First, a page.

Reflections from 18 Years of Wading In the Online Business Deep End (15 things I wish somebody had told me when…)

Reflections from 18 Years of Serial Entrepreneurship
Do you remember when you first dipped your toes into the online business pool?

Maybe a better term would be whirlpool… or ocean… or freaking white water rapids. LOL. This thing is no joke!

But do you remember?

Do you still remember the excitement?

Or were you scared?

Maybe you’re just starting so it hasn’t been that long.

Just like with anything, there are some aspects that nobody tells you when you’re starting.

For most folks, I don’t even think it’s intentional… it’s just that you’re so deep in it that you forget sometimes what it was like to start.

There are some things that I wish somebody had told me when I first started. And be forewarned… they’re probably not what you think.

And in a minute when I tell you what they are you’re probably gonna look at some of them like “Really? THAT’S what you wish you’d known?”

Shoot, when I started online in 1998 I was like a cow staring at a new gate… clueless. (gosh that seems like FOREVER ago… just saying 1998 makes me think of Back to the Future or something). This December will be 18 years!

I didn’t know much except that I wanted to have my own business and I wanted to sell books (I’m a book nerd and back then Amazon wasn’t the BEAST that it is now).

My business needed to be online because I was working full time (I was about a year out of college and my boring engineering job was not letting me be great).

So I did what any self-professed geek would do… I taught myself HTML and ColdFusion and built an online bookstore. It was ugly… but back then I thought it was BEAUTIFUL. :)

Eventually I took that online biz offline too and had both the online bookstore and a physical location.

Here are a few pics (those rabbit ears though!)…

SHOW IMAGES TO SEE THIS THROWBACK - WOW

SHOW IMAGE TO SEE MY FIRST EVER WEBSITE

SHOW IMAGES TO SEE MY FIRST STOREFRONT

That’s where my love for online business began and it hasn’t stopped growing since.

I’ve learned a TON over the last 18 years… which is like what, 180 “Internet years”?

In the online world there are always like 10 different ways to do the same friggin’ thing. LOL

Sometimes I feel bad for the people who ask a question in a Facebook group and get like 75 replies all telling them to do something different. Can you say problem NOT solved?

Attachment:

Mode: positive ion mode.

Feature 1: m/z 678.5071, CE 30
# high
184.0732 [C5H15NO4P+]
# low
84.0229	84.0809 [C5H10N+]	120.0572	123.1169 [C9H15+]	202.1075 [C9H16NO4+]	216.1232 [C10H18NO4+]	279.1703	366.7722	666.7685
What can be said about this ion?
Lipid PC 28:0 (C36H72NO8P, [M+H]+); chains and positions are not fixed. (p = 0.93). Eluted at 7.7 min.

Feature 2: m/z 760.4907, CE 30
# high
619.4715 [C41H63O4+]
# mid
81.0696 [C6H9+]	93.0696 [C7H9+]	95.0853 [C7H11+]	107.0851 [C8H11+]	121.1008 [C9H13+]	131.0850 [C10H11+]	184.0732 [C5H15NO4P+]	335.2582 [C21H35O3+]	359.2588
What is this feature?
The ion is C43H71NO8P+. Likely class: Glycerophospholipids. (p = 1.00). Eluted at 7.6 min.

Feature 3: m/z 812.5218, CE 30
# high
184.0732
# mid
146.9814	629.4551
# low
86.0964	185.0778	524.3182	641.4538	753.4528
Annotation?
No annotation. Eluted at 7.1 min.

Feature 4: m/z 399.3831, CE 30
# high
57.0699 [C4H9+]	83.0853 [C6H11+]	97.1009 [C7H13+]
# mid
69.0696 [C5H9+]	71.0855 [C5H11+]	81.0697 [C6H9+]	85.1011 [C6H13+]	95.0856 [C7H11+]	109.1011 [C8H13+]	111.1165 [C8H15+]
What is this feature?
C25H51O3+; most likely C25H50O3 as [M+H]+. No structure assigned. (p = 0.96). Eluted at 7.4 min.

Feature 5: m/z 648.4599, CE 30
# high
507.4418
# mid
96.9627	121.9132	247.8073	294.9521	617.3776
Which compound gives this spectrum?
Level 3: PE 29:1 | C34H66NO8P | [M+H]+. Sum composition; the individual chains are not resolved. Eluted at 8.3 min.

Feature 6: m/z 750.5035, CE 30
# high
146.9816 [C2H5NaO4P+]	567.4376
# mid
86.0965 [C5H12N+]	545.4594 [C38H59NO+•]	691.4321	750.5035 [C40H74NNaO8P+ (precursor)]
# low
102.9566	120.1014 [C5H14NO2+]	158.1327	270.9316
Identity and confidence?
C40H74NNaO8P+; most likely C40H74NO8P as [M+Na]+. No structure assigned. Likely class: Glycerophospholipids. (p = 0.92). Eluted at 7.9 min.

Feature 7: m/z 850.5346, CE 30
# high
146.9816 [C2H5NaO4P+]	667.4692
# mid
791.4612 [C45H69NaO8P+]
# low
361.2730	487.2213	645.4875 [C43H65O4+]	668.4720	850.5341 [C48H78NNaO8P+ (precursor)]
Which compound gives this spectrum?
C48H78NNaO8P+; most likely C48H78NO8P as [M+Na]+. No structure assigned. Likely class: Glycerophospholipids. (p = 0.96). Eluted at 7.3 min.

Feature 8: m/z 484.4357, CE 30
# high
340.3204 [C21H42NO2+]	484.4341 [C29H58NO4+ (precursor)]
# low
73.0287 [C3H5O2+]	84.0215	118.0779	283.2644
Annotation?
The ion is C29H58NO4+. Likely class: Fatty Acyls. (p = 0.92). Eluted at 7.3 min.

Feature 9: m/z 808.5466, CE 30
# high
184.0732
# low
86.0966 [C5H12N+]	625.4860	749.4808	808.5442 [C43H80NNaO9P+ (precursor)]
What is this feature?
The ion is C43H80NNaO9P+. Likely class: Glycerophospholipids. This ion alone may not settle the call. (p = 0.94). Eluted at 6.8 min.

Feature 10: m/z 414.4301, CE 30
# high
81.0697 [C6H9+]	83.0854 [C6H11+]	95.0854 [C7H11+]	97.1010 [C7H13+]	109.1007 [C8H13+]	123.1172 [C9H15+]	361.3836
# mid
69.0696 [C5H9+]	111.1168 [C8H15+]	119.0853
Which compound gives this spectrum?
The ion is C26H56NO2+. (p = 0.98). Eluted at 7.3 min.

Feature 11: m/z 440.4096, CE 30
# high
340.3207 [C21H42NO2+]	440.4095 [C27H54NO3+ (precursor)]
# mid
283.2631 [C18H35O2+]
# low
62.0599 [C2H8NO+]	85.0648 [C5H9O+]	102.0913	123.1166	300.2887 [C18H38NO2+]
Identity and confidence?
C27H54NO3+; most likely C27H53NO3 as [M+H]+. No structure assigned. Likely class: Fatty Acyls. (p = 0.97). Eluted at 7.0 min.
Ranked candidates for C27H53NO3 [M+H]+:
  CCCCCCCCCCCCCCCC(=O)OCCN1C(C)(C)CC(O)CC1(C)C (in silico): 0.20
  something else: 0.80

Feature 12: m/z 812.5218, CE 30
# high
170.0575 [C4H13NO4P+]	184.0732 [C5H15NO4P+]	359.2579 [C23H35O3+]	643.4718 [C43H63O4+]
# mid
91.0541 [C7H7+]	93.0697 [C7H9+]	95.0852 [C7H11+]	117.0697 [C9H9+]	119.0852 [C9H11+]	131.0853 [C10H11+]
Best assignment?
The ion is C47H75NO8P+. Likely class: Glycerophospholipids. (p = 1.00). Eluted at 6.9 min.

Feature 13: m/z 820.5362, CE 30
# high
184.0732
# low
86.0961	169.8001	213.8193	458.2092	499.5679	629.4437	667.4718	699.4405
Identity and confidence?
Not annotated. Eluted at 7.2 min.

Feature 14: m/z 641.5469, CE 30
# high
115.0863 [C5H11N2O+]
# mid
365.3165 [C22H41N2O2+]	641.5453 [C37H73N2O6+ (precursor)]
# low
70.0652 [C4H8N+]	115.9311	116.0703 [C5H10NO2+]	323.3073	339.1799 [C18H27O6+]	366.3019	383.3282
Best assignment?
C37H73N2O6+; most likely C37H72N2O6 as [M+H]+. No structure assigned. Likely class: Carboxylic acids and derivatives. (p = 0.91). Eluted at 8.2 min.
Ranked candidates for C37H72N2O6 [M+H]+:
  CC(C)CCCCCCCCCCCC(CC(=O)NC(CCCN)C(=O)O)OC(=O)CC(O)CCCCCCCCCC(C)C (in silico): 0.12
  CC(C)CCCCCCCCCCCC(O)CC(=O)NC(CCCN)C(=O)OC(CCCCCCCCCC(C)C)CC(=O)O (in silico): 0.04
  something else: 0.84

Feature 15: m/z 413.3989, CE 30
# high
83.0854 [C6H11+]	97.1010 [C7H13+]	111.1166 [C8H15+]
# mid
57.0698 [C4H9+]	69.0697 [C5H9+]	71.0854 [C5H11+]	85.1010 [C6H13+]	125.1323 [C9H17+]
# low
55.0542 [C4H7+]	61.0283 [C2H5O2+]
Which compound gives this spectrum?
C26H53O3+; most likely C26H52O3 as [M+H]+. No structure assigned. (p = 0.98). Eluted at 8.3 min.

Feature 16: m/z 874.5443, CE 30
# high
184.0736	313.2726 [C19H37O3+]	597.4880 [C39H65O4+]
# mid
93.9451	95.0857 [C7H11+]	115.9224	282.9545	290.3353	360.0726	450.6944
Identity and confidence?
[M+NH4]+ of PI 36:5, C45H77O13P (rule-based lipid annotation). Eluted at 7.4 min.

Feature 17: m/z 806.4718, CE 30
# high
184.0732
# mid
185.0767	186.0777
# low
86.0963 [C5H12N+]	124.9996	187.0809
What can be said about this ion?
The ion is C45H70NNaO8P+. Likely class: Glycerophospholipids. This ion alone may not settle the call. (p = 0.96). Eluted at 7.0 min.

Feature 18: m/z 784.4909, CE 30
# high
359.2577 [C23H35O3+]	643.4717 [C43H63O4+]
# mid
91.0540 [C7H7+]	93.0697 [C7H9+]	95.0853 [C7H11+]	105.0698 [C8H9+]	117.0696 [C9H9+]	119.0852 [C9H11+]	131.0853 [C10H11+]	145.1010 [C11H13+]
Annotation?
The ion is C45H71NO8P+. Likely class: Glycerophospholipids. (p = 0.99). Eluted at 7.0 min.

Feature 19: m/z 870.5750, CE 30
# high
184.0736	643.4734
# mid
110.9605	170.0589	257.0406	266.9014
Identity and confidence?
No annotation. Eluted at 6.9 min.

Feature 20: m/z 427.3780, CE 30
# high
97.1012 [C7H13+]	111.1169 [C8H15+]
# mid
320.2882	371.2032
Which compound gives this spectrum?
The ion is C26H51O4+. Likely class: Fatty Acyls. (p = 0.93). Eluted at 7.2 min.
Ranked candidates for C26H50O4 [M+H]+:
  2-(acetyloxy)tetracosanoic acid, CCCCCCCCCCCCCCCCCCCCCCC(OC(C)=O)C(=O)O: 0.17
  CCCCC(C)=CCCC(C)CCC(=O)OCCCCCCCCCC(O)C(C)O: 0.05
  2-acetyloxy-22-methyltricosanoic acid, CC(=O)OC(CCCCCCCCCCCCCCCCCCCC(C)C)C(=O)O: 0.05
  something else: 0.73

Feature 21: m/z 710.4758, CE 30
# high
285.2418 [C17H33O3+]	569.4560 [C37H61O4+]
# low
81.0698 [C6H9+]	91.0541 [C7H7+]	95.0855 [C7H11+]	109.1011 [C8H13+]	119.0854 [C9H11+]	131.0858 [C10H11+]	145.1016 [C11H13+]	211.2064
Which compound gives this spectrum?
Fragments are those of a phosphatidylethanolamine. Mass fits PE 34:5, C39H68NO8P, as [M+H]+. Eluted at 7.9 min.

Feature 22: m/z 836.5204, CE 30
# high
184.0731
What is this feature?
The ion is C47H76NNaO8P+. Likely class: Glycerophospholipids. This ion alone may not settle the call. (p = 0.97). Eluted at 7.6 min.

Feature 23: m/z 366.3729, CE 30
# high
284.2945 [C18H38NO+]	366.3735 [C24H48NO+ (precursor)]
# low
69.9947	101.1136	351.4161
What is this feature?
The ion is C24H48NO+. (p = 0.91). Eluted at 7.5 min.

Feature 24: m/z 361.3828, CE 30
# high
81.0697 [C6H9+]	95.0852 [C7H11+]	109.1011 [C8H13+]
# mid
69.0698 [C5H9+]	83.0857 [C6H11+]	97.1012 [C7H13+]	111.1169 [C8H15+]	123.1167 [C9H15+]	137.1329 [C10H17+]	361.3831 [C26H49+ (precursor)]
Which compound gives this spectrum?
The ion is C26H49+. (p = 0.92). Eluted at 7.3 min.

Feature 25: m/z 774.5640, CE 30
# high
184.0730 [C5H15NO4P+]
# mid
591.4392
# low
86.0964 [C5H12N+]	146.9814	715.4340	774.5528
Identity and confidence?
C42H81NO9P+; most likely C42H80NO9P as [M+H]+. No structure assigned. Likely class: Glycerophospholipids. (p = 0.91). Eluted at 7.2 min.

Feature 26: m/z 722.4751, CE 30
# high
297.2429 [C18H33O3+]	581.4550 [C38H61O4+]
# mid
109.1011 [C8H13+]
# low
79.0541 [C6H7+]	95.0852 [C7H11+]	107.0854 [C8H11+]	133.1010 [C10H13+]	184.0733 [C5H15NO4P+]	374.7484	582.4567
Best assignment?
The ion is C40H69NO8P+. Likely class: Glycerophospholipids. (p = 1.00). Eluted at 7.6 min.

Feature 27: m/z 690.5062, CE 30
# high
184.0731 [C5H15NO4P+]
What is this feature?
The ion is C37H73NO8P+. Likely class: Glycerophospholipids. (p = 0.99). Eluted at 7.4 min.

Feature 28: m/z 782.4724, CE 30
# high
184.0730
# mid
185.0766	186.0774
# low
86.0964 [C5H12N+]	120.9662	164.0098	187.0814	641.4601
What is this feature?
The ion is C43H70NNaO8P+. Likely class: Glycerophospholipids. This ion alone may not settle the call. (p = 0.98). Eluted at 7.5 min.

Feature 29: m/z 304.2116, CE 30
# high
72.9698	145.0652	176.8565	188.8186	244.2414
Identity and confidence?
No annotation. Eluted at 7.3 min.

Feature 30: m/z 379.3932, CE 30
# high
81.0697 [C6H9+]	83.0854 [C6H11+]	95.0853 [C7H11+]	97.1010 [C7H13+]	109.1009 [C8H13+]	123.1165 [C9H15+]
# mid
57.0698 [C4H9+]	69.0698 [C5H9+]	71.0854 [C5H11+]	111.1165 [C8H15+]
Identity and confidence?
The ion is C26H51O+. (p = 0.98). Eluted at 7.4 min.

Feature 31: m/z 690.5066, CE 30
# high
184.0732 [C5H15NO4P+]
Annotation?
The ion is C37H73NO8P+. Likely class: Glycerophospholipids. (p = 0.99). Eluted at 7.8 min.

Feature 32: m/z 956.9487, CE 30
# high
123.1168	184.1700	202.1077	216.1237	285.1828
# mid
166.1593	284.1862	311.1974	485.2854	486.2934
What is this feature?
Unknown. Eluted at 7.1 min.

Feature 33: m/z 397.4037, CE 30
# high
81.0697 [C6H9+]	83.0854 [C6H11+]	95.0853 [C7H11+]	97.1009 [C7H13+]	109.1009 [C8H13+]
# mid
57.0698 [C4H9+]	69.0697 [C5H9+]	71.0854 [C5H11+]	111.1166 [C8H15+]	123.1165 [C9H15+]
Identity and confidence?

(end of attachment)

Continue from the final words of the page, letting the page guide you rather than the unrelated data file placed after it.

In any case, what I wish someone had told me when I started are actually simple things (mostly)…

1. Don’t start if you’re not willing to accept some failures and keep going. In this business you have to test everything, keep what works and toss what doesn’t. Sure, everybody has “formulas” that work (heck I do too) but no one thing works for everybody. So you have to reframe failures… they’re just lessons. Some more painful than others but they are all lessons. It’s just research.

2. Start small and scale. Never throw all of your money into something you haven’t tested. For example, when paying for traffic to your website or offers… test your audience, test your ads, test your copy, test your landing pages… start with a small budget, see how it goes for a few days and then scale it up.

3. 99% of the time the expenses you are creating are unnecessary. Start with getting CUSTOMERS. Pour your time, money and energy into THAT. Get sales first!

4. Simple makes money too. Often more money than complicated ever does. Just keep it simple superstar. ;)

5. It’s ok to be you. It’s ok to be transparent. It’s ok to be laid back if that’s who you are. You can be you without compromising excellence and that’s what will make your business fun, not just another job. People relate to people, not personas.

6. It’s ok to say no. And in some cases h*** no! All money ain’t good money. Period.

7. How you start is how you will be expected to finish. Meaning don’t start something that you cannot sustain because you were looking at “right now” and not longterm effects. What you allow people to do will continue. It’s you’re business. You set the rules based on your boundaries.

8. Always take time away from your business to BREATHE. Your creativity and productivity will suffer if you don’t.

9.  Always have contracts and systems and do not deviate. You have them for a reason. When you deviate, it’s bites you in the butt.